Ashley Hope Pérez
Ashley Hope Pérez is the author of the YA novels Out of Darkness (Carolrhoda Lab, 2015), The Knife and the Butterfly (Carolrhoda Lab, 2012), and What Can’t Wait (Carolrhoda Lab, 2011). Her debut novel What Can’t Wait won a spot on the 2012 YALSA Best Fiction for YA list, and The Knife and the Butterfly was included in the 2015 YALSA Popular Paperbacks list. Ashley grew up in Texas and taught high school in Houston before pursuing a PhD in comparative literature. She is now a visiting assistant professor of comparative studies at The Ohio State University and spends most of her time reading, writing, and teaching on topics from global youth narratives to Latin American and Latina/o fiction. She lives in Ohio with her husband, Arnulfo, and their son, Liam Miguel. Visit her online at http://www.ashleyperez.com/.
What was your favorite book when you were a child?
I think it would have been The Boxcar Children. It probably seems incredibly old-fashioned now, but I remember being fascinated by the idea of children living on their own and making do with the things they found. As a teenager, I think I learned about half of my “grown-up” vocabulary from Margaret Atwood novels, especially The Handmaid’s Tale.
What’s your favorite line from a book?
This one, from Annie Dillard’s wonderful Pilgrim at Tinker Creek, which has the very best metaphors for intense happiness: “I feel as though I stand at the foot of an infinitely high staircase, down which some exuberant spirit is flinging tennis ball after tennis ball, and the one thing I want in the world is a tennis ball.”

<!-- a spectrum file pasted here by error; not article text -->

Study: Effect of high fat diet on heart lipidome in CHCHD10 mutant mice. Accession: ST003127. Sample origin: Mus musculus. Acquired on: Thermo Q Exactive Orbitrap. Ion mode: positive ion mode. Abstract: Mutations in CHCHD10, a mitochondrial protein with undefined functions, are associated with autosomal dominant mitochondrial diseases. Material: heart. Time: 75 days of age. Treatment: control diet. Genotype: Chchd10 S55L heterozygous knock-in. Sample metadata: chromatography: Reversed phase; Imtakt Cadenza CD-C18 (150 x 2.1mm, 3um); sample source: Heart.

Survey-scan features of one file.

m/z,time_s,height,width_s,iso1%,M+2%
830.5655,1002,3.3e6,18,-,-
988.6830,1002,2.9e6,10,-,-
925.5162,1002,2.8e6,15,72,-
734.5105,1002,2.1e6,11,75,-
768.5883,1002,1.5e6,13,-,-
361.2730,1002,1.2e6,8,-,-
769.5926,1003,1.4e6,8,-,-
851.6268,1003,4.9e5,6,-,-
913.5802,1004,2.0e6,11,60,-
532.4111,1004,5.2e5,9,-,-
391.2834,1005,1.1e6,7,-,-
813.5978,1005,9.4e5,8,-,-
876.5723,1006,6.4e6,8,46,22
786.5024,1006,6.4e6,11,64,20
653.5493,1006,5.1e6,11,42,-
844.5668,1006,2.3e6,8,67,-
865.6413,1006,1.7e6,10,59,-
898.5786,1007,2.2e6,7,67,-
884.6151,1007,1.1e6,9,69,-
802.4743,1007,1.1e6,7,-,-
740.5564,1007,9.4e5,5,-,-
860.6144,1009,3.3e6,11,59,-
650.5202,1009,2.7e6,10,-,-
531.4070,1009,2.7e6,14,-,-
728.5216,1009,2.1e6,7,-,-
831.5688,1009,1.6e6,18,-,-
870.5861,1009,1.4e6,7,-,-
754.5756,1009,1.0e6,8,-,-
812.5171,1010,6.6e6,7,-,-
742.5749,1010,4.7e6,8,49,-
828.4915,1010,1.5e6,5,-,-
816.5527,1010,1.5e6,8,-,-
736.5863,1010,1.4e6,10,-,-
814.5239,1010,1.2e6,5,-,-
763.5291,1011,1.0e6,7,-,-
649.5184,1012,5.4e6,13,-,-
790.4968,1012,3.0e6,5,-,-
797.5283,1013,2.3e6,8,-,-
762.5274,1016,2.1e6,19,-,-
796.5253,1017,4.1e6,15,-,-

Who are your top three favorite authors or illustrators?
In the world of YA fiction, I’m finding new favorites all the time. A couple of the books I’ve loved recently are Jenny Downham’s Before I Die, Matt de la Peña’s Ball Don’t Lie, and Markus Zusak’s The Book Thief.
Why did you want to become an author or illustrator?
I’ve been writing stories and poems since my teens, but I only began to seriously consider writing a novel when I was teaching high-school English in Houston. I believe that everyone likes to read, but a lot of people don’t know it yet. I spent a lot of time helping students find books that were right for them, and that led to many conversations about what they hoped to find in a book. All it takes is figuring out what it is that a person will enjoy and giving them the book that will open the door. The two novels I have written so far are actually quite different from one another, but each one aspires to be the “gateway” book for a certain kind of reader.
Do you have any advice for future authors or illustrators?
Don’t be afraid to write (just) for fun. In college, I almost took a job as a baker for a trendy organic grocery store. At the last minute, I realized that if I baked for money, making cookies would probably never again be something that I could do just for fun with family and friends. I think writing can and should be a part of everyone’s life, but it doesn’t necessarily need to be a profession. You can write for yourself or write to share with friends and family. Writing professionally—while also very exciting—is a different experience and requires radical commitment.